Link to jeanne's Birdie Calendar. : CRMJ/SOCA 352 - Law and Social Change, Spring 2003, UWP

Dear Habermas Logo and Link to Site Index A Justice Site



Law and Social Change
CRMJ/SOCA 352 - Spring 2003

Susan.
University of Wisconsin, Parkside
Latest update: January 14, 2003

Syllabus

Susan Takata
Office: 370 MOLN
Office Hours: MWF 8:45-9:45am & by appointment
Phone: (262) 595-2116
E-mail: takata@uwp.edu
FAX: (262) 595-2471
Class meets MW 2-3:15 p.m.

Focus:

CRMJ/SOCA 352 will provide a broad theoretical background against which to explore policies in the system of law, in definition and enforcement of the law, and to follow those policies as they have been and are presently affected by social change. Whatever position you take on law and justice, the readings in this course should challenge you to think about the theory and assumptions that underlie your position, and the many alternatives that have been and will continue to be presented in this new millennium.

Texts:

  • Arrigo. Social Justice/Criminal Justice.
  • Mann and Zatz. Images of Color, Images of Crime. 2nd ed.
  • Curran and Takata. Sociology of Law Handbook. (On DH site)
  • a small pocket dictionary
  • Dear Habermas Website [refer to handout]
  • Habermas. Between Facts and Norms. (optional)
  • Minow. Making all the Difference. (optional)

Materials/Resources:

You must have:
  • A bound notebook/journal
  • An e-mail address (available through school)
  • Internet access (access PCs in microcomputing labs on campus)

Learning Objectives for the Course

The student will learn:

A. to recognize differences between theory, factual knowledge, and the application and synthesis of that knowledge in praxis. Become familiar with the interrelationship between theory, policy, and practice relating to law and social change. Measured by the student's ability to choose between the types of knowledge and to balance them, as evidenced by grade percentage form.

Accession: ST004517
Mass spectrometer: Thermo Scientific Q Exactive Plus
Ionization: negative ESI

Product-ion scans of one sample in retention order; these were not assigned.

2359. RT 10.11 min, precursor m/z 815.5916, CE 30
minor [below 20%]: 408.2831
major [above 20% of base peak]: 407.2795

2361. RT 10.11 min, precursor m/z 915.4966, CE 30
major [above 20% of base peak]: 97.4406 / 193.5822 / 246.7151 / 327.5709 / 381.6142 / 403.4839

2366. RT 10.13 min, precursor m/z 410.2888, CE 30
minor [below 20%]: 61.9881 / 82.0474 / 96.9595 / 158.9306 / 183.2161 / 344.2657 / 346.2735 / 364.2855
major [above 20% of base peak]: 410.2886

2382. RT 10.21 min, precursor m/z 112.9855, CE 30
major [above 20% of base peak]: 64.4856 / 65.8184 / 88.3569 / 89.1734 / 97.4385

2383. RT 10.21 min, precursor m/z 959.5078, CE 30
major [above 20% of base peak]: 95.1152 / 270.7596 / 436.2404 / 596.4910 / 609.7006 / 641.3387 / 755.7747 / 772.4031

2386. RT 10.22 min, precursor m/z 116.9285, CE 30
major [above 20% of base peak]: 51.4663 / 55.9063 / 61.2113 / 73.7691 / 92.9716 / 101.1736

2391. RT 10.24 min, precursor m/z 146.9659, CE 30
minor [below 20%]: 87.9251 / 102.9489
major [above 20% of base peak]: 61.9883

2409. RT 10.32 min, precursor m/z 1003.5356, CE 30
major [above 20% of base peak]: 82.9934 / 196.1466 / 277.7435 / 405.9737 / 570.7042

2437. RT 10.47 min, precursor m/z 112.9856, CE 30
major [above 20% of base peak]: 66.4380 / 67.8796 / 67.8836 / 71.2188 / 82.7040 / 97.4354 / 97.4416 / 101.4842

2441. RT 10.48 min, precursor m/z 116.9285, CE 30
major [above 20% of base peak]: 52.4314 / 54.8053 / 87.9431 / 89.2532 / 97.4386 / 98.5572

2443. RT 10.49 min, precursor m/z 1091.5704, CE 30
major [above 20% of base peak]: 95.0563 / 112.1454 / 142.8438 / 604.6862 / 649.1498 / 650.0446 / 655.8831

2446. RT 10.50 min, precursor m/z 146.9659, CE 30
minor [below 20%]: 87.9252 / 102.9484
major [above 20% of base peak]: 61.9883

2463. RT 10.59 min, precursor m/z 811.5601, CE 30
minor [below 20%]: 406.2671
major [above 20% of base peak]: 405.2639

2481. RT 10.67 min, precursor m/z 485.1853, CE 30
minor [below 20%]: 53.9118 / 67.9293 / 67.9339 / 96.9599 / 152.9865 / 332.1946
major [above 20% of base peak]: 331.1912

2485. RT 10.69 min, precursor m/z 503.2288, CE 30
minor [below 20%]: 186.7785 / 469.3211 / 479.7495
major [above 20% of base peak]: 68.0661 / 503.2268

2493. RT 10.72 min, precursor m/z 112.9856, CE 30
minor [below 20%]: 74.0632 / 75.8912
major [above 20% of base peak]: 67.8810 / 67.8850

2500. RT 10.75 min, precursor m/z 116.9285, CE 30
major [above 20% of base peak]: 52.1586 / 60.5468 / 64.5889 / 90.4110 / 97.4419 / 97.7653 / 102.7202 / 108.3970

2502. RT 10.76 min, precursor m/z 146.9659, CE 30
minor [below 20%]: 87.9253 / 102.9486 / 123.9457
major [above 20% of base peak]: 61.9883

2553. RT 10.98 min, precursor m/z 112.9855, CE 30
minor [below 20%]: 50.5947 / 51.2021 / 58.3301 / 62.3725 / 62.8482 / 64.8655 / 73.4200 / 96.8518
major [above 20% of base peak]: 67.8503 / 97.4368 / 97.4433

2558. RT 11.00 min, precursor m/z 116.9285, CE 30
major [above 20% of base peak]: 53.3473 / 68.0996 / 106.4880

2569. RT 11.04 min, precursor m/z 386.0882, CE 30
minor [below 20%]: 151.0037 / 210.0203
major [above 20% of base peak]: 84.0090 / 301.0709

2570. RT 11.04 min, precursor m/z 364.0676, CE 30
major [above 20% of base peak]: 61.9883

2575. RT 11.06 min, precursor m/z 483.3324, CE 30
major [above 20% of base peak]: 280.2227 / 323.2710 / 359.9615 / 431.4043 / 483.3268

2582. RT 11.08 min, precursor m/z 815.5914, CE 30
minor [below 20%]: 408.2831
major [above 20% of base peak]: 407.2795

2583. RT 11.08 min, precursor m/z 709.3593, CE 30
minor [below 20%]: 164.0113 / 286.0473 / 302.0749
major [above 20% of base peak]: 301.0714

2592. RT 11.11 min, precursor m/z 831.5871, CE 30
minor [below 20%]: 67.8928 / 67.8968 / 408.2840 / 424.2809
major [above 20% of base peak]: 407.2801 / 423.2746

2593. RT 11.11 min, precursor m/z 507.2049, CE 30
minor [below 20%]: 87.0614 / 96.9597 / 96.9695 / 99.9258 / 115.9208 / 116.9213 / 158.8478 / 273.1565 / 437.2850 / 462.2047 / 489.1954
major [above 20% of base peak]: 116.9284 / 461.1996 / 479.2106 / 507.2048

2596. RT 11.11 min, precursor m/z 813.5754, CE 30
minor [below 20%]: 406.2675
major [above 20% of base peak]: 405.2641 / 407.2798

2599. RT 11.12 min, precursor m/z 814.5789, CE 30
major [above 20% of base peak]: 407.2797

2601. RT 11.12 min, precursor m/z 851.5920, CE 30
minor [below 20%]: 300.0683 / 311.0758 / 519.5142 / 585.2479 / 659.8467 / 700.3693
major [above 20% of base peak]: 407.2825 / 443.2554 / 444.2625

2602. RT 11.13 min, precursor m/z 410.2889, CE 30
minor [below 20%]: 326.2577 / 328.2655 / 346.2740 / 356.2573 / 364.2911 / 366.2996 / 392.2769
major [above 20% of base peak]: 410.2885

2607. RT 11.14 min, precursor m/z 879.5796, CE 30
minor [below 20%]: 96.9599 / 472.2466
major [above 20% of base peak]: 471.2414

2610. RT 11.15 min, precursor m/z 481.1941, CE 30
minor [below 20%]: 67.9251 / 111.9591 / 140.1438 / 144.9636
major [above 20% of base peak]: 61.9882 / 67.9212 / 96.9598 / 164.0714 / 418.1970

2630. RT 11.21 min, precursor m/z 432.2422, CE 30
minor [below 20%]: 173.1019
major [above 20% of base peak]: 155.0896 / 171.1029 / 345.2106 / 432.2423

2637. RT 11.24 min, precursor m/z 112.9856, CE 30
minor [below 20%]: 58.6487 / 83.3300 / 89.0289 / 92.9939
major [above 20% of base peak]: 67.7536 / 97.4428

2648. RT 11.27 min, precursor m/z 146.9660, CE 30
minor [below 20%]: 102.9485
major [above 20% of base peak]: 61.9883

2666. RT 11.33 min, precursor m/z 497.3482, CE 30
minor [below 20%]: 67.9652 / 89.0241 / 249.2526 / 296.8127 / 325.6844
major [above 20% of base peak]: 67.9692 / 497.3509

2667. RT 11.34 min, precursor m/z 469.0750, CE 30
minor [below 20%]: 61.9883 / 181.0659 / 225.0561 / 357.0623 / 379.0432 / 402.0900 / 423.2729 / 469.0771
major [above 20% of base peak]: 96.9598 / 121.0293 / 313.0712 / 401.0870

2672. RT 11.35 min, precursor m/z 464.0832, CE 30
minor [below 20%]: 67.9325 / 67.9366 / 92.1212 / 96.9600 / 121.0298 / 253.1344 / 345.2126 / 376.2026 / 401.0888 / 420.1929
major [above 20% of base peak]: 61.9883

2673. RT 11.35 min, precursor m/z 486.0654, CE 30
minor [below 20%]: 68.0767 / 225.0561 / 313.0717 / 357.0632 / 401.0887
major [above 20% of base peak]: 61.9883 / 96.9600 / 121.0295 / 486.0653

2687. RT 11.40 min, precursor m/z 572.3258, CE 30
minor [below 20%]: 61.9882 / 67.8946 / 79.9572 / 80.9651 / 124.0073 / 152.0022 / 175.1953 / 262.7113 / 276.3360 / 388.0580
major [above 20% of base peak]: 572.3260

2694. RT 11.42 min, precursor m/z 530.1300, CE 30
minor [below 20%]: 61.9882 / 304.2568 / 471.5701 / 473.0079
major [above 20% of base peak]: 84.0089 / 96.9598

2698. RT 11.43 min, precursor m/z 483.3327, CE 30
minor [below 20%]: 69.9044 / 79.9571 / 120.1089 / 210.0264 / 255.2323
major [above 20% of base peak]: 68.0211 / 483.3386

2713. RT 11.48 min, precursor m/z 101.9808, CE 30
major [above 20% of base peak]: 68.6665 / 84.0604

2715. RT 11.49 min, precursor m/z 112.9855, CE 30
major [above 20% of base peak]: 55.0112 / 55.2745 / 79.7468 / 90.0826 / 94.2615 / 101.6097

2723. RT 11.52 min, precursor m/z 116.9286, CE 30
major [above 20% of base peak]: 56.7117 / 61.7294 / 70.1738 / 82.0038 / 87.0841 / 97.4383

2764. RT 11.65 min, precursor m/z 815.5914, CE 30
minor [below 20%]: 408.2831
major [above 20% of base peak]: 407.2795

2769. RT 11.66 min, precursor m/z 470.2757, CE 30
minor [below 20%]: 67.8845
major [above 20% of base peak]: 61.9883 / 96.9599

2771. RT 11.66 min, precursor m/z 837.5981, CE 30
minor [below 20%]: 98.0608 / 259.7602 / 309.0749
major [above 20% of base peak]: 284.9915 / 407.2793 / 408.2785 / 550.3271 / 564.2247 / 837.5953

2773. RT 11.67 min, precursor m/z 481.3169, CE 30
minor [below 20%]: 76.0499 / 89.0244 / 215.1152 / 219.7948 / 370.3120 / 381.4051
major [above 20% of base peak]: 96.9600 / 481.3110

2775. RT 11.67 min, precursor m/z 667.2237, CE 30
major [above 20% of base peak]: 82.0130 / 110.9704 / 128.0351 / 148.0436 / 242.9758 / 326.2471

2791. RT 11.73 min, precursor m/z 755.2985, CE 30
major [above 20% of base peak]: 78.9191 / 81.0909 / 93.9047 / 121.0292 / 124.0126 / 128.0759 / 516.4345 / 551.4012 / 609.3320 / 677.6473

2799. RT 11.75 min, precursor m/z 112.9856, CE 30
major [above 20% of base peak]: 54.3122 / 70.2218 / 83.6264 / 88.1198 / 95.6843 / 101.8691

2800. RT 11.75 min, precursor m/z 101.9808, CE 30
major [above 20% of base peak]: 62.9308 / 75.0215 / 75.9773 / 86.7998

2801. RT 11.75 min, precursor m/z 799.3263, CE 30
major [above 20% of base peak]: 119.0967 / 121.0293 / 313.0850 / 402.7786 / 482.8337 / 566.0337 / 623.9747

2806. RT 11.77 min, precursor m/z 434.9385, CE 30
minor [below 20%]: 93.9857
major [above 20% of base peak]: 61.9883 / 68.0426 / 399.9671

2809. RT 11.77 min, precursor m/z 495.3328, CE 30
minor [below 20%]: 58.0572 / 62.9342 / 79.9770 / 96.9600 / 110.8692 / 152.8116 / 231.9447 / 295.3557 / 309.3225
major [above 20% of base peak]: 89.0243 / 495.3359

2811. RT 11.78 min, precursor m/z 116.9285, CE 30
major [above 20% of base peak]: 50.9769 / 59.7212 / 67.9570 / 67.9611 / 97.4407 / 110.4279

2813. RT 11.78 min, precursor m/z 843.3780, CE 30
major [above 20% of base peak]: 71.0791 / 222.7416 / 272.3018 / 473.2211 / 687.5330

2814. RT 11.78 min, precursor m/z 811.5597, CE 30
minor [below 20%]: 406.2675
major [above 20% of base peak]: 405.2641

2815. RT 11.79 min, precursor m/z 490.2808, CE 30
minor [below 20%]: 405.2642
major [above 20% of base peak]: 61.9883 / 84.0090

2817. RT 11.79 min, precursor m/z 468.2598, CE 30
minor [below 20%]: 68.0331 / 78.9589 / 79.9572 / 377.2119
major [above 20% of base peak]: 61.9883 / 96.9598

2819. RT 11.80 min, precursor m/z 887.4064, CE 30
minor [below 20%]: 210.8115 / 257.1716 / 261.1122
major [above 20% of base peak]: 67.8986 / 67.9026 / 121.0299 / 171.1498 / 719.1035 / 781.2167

B. to work cooperatively with others, by juxtaposing strengths. Measured by self report and written and oral contributions to discourse.

C. to evaluate materials on law and social change. Measured by self-tests and inclusion of citations in written and oral contributions to discourse.

D. to use a vocabulary which permit discussion of theory: difference, the Other, structural violence, privileging subjectivity, unstated assumptions, transformative discourse, relativism, tolerance of ambiguity, and so forth. Measured by self-tests and incusion of references in written and oral contributions to discourse.

E. to recognize the principle contributions to social theory of Habermas, Minow, Freire, bell hooks, and others. Measured by self-tests and inclusion of references in written and oral contributions to discourse.

Grades and Grading

Grades can be important feedback when they are collaborative and used as feedback to guide further learning. They are harmful when they become a reified end in their own right, when they become commodified. Because we are required by the institution to give grades, there must be a means of your letting us know what you have learned. We expect each of you to communicate with us, so that we come to know you and your learning. Meaningful learnings come when we stretch to corners of each others' minds by looking at concepts from multiple perspectives that come from our myriad unique experiences.